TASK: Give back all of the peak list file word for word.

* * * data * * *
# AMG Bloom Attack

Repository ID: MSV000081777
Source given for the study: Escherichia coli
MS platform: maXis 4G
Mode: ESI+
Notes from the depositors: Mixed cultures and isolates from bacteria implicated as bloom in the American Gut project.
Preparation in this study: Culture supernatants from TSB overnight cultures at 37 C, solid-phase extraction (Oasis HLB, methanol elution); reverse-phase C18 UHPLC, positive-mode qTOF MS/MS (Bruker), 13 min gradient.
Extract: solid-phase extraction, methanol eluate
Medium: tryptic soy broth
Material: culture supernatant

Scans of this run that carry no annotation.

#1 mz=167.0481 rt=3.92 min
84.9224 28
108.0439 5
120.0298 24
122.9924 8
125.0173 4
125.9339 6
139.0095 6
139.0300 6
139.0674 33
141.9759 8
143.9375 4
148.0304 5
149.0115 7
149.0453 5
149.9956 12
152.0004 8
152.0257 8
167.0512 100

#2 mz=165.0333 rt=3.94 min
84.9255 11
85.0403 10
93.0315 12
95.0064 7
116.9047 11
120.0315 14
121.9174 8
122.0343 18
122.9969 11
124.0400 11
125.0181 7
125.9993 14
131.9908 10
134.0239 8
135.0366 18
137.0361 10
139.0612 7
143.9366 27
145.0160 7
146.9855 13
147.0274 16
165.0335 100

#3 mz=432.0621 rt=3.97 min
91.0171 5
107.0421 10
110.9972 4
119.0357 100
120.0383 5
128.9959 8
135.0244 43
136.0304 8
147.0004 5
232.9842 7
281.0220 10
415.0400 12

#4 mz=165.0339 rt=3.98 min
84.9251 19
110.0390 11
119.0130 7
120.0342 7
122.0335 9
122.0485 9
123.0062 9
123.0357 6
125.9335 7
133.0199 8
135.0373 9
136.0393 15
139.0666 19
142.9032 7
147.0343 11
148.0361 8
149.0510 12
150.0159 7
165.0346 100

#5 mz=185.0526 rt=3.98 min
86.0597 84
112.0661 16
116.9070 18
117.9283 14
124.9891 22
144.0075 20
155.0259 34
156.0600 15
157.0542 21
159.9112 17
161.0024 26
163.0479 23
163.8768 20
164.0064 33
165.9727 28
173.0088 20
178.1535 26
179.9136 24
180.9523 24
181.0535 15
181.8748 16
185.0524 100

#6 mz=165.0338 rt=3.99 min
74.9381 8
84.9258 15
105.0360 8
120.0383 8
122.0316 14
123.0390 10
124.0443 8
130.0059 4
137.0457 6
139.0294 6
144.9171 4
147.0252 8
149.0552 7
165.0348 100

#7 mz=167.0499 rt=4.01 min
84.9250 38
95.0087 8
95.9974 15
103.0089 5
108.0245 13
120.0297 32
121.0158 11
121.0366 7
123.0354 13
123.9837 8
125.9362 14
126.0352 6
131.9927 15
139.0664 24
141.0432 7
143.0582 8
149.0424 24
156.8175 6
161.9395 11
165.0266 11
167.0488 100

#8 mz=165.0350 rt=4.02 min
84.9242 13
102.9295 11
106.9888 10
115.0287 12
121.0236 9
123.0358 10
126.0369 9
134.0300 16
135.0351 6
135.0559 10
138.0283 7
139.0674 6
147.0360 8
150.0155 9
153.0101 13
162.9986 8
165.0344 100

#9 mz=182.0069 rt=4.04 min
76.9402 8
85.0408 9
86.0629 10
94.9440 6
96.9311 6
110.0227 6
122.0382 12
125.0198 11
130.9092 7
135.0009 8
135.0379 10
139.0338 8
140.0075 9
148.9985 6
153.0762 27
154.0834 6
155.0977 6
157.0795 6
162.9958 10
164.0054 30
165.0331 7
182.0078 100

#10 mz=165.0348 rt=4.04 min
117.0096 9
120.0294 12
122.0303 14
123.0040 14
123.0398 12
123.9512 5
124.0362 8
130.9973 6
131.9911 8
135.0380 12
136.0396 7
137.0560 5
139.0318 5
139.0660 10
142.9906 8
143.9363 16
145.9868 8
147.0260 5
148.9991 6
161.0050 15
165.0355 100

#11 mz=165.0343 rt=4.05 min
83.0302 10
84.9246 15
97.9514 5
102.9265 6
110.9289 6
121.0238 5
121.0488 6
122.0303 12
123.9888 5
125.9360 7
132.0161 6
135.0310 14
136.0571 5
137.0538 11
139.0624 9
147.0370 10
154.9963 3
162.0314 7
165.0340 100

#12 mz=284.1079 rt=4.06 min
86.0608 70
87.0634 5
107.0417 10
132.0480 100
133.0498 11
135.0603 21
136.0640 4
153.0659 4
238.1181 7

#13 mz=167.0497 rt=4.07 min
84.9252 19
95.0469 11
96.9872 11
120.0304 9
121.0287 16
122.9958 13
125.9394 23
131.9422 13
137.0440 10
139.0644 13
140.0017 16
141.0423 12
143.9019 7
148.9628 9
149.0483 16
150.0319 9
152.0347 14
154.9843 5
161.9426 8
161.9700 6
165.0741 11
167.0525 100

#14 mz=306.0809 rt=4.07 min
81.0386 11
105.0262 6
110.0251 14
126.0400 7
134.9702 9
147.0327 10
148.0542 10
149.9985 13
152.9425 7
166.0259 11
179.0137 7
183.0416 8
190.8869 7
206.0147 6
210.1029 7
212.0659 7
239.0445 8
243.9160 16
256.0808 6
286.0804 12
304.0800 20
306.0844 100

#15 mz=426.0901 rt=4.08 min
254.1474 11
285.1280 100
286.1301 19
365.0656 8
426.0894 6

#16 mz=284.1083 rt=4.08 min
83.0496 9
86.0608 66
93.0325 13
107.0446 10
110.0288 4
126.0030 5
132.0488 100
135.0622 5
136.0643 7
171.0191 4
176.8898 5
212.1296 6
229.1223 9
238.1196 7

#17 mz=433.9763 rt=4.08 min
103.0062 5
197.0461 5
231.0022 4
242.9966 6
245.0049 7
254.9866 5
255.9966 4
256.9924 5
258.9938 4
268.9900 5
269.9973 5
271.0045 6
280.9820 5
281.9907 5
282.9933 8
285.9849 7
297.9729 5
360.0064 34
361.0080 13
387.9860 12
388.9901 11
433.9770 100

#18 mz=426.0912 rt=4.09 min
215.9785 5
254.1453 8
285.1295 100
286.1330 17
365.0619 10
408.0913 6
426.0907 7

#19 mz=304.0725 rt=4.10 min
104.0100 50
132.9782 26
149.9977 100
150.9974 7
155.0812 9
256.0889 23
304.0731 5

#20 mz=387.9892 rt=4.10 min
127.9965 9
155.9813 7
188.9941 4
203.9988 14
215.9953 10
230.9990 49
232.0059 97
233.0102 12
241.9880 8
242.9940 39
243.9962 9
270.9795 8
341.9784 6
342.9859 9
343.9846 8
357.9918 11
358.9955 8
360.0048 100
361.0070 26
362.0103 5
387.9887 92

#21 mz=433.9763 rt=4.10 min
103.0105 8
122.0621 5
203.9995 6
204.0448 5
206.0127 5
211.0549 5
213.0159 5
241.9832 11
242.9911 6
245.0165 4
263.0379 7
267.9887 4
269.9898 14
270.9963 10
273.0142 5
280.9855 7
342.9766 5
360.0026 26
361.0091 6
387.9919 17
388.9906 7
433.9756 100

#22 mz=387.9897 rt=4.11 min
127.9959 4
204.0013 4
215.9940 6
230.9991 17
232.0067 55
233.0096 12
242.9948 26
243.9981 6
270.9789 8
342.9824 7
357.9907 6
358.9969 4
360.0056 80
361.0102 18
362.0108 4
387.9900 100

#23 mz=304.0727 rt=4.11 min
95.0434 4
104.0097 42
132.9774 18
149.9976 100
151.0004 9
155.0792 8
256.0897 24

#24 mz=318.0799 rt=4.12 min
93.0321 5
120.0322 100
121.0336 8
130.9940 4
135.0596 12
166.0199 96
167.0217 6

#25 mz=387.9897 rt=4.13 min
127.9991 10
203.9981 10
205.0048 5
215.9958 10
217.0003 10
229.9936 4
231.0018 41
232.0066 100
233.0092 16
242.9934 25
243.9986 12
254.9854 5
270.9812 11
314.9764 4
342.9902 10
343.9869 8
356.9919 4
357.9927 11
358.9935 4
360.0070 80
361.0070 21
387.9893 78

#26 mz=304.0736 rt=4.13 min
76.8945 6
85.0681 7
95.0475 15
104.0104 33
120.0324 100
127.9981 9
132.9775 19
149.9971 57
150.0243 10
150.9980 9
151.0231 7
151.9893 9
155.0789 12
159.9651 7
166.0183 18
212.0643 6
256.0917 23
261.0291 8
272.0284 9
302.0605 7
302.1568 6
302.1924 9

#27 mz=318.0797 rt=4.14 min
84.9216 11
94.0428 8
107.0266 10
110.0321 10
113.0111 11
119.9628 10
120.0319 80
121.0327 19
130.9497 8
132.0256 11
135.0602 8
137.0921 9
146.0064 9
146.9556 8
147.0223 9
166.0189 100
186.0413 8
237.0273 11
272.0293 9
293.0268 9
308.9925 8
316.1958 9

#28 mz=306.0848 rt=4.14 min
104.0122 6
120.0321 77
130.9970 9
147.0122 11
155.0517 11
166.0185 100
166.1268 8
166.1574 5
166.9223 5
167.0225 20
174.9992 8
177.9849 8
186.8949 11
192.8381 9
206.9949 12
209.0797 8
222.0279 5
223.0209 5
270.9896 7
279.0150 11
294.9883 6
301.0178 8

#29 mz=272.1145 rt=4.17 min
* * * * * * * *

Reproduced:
# AMG Bloom Attack

Repository ID: MSV000081777
Source given for the study: Escherichia coli
MS platform: maXis 4G
Mode: ESI+
Notes from the depositors: Mixed cultures and isolates from bacteria implicated as bloom in the American Gut project.
Preparation in this study: Culture supernatants from TSB overnight cultures at 37 C, solid-phase extraction (Oasis HLB, methanol elution); reverse-phase C18 UHPLC, positive-mode qTOF MS/MS (Bruker), 13 min gradient.
Extract: solid-phase extraction, methanol eluate
Medium: tryptic soy broth
Material: culture supernatant

Scans of this run that carry no annotation.

#1 mz=167.0481 rt=3.92 min
84.9224 28
108.0439 5
120.0298 24
122.9924 8
125.0173 4
125.9339 6
139.0095 6
139.0300 6
139.0674 33
141.9759 8
143.9375 4
148.0304 5
149.0115 7
149.0453 5
149.9956 12
152.0004 8
152.0257 8
167.0512 100

#2 mz=165.0333 rt=3.94 min
84.9255 11
85.0403 10
93.0315 12
95.0064 7
116.9047 11
120.0315 14
121.9174 8
122.0343 18
122.9969 11
124.0400 11
125.0181 7
125.9993 14
131.9908 10
134.0239 8
135.0366 18
137.0361 10
139.0612 7
143.9366 27
145.0160 7
146.9855 13
147.0274 16
165.0335 100

#3 mz=432.0621 rt=3.97 min
91.0171 5
107.0421 10
110.9972 4
119.0357 100
120.0383 5
128.9959 8
135.0244 43
136.0304 8
147.0004 5
232.9842 7
281.0220 10
415.0400 12

#4 mz=165.0339 rt=3.98 min
84.9251 19
110.0390 11
119.0130 7
120.0342 7
122.0335 9
122.0485 9
123.0062 9
123.0357 6
125.9335 7
133.0199 8
135.0373 9
136.0393 15
139.0666 19
142.9032 7
147.0343 11
148.0361 8
149.0510 12
150.0159 7
165.0346 100

#5 mz=185.0526 rt=3.98 min
86.0597 84
112.0661 16
116.9070 18
117.9283 14
124.9891 22
144.0075 20
155.0259 34
156.0600 15
157.0542 21
159.9112 17
161.0024 26
163.0479 23
163.8768 20
164.0064 33
165.9727 28
173.0088 20
178.1535 26
179.9136 24
180.9523 24
181.0535 15
181.8748 16
185.0524 100

#6 mz=165.0338 rt=3.99 min
74.9381 8
84.9258 15
105.0360 8
120.0383 8
122.0316 14
123.0390 10
124.0443 8
130.0059 4
137.0457 6
139.0294 6
144.9171 4
147.0252 8
149.0552 7
165.0348 100

#7 mz=167.0499 rt=4.01 min
84.9250 38
95.0087 8
95.9974 15
103.0089 5
108.0245 13
120.0297 32
121.0158 11
121.0366 7
123.0354 13
123.9837 8
125.9362 14
126.0352 6
131.9927 15
139.0664 24
141.0432 7
143.0582 8
149.0424 24
156.8175 6
161.9395 11
165.0266 11
167.0488 100

#8 mz=165.0350 rt=4.02 min
84.9242 13
102.9295 11
106.9888 10
115.0287 12
121.0236 9
123.0358 10
126.0369 9
134.0300 16
135.0351 6
135.0559 10
138.0283 7
139.0674 6
147.0360 8
150.0155 9
153.0101 13
162.9986 8
165.0344 100

#9 mz=182.0069 rt=4.04 min
76.9402 8
85.0408 9
86.0629 10
94.9440 6
96.9311 6
110.0227 6
122.0382 12
125.0198 11
130.9092 7
135.0009 8
135.0379 10
139.0338 8
140.0075 9
148.9985 6
153.0762 27
154.0834 6
155.0977 6
157.0795 6
162.9958 10
164.0054 30
165.0331 7
182.0078 100

#10 mz=165.0348 rt=4.04 min
117.0096 9
120.0294 12
122.0303 14
123.0040 14
123.0398 12
123.9512 5
124.0362 8
130.9973 6
131.9911 8
135.0380 12
136.0396 7
137.0560 5
139.0318 5
139.0660 10
142.9906 8
143.9363 16
145.9868 8
147.0260 5
148.9991 6
161.0050 15
165.0355 100

#11 mz=165.0343 rt=4.05 min
83.0302 10
84.9246 15
97.9514 5
102.9265 6
110.9289 6
121.0238 5
121.0488 6
122.0303 12
123.9888 5
125.9360 7
132.0161 6
135.0310 14
136.0571 5
137.0538 11
139.0624 9
147.0370 10
154.9963 3
162.0314 7
165.0340 100

#12 mz=284.1079 rt=4.06 min
86.0608 70
87.0634 5
107.0417 10
132.0480 100
133.0498 11
135.0603 21
136.0640 4
153.0659 4
238.1181 7

#13 mz=167.0497 rt=4.07 min
84.9252 19
95.0469 11
96.9872 11
120.0304 9
121.0287 16
122.9958 13
125.9394 23
131.9422 13
137.0440 10
139.0644 13
140.0017 16
141.0423 12
143.9019 7
148.9628 9
149.0483 16
150.0319 9
152.0347 14
154.9843 5
161.9426 8
161.9700 6
165.0741 11
167.0525 100

#14 mz=306.0809 rt=4.07 min
81.0386 11
105.0262 6
110.0251 14
126.0400 7
134.9702 9
147.0327 10
148.0542 10
149.9985 13
152.9425 7
166.0259 11
179.0137 7
183.0416 8
190.8869 7
206.0147 6
210.1029 7
212.0659 7
239.0445 8
243.9160 16
256.0808 6
286.0804 12
304.0800 20
306.0844 100

#15 mz=426.0901 rt=4.08 min
254.1474 11
285.1280 100
286.1301 19
365.0656 8
426.0894 6

#16 mz=284.1083 rt=4.08 min
83.0496 9
86.0608 66
93.0325 13
107.0446 10
110.0288 4
126.0030 5
132.0488 100
135.0622 5
136.0643 7
171.0191 4
176.8898 5
212.1296 6
229.1223 9
238.1196 7

#17 mz=433.9763 rt=4.08 min
103.0062 5
197.0461 5
231.0022 4
242.9966 6
245.0049 7
254.9866 5
255.9966 4
256.9924 5
258.9938 4
268.9900 5
269.9973 5
271.0045 6
280.9820 5
281.9907 5
282.9933 8
285.9849 7
297.9729 5
360.0064 34
361.0080 13
387.9860 12
388.9901 11
433.9770 100

#18 mz=426.0912 rt=4.09 min
215.9785 5
254.1453 8
285.1295 100
286.1330 17
365.0619 10
408.0913 6
426.0907 7

#19 mz=304.0725 rt=4.10 min
104.0100 50
132.9782 26
149.9977 100
150.9974 7
155.0812 9
256.0889 23
304.0731 5

#20 mz=387.9892 rt=4.10 min
127.9965 9
155.9813 7
188.9941 4
203.9988 14
215.9953 10
230.9990 49
232.0059 97
233.0102 12
241.9880 8
242.9940 39
243.9962 9
270.9795 8
341.9784 6
342.9859 9
343.9846 8
357.9918 11
358.9955 8
360.0048 100
361.0070 26
362.0103 5
387.9887 92

#21 mz=433.9763 rt=4.10 min
103.0105 8
122.0621 5
203.9995 6
204.0448 5
206.0127 5
211.0549 5
213.0159 5
241.9832 11
242.9911 6
245.0165 4
263.0379 7
267.9887 4
269.9898 14
270.9963 10
273.0142 5
280.9855 7
342.9766 5
360.0026 26
361.0091 6
387.9919 17
388.9906 7
433.9756 100

#22 mz=387.9897 rt=4.11 min
127.9959 4
204.0013 4
215.9940 6
230.9991 17
232.0067 55
233.0096 12
242.9948 26
243.9981 6
270.9789 8
342.9824 7
357.9907 6
358.9969 4
360.0056 80
361.0102 18
362.0108 4
387.9900 100

#23 mz=304.0727 rt=4.11 min
95.0434 4
104.0097 42
132.9774 18
149.9976 100
151.0004 9
155.0792 8
256.0897 24

#24 mz=318.0799 rt=4.12 min
93.0321 5
120.0322 100
121.0336 8
130.9940 4
135.0596 12
166.0199 96
167.0217 6

#25 mz=387.9897 rt=4.13 min
127.9991 10
203.9981 10
205.0048 5
215.9958 10
217.0003 10
229.9936 4
231.0018 41
232.0066 100
233.0092 16
242.9934 25
243.9986 12
254.9854 5
270.9812 11
314.9764 4
342.9902 10
343.9869 8
356.9919 4
357.9927 11
358.9935 4
360.0070 80
361.0070 21
387.9893 78

#26 mz=304.0736 rt=4.13 min
76.8945 6
85.0681 7
95.0475 15
104.0104 33
120.0324 100
127.9981 9
132.9775 19
149.9971 57
150.0243 10
150.9980 9
151.0231 7
151.9893 9
155.0789 12
159.9651 7
166.0183 18
212.0643 6
256.0917 23
261.0291 8
272.0284 9
302.0605 7
302.1568 6
302.1924 9

#27 mz=318.0797 rt=4.14 min
84.9216 11
94.0428 8
107.0266 10
110.0321 10
113.0111 11
119.9628 10
120.0319 80
121.0327 19
130.9497 8
132.0256 11
135.0602 8
137.0921 9
146.0064 9
146.9556 8
147.0223 9
166.0189 100
186.0413 8
237.0273 11
272.0293 9
293.0268 9
308.9925 8
316.1958 9

#28 mz=306.0848 rt=4.14 min
104.0122 6
120.0321 77
130.9970 9
147.0122 11
155.0517 11
166.0185 100
166.1268 8
166.1574 5
166.9223 5
167.0225 20
174.9992 8
177.9849 8
186.8949 11
192.8381 9
206.9949 12
209.0797 8
222.0279 5
223.0209 5
270.9896 7
279.0150 11
294.9883 6
301.0178 8

#29 mz=272.1145 rt=4.17 min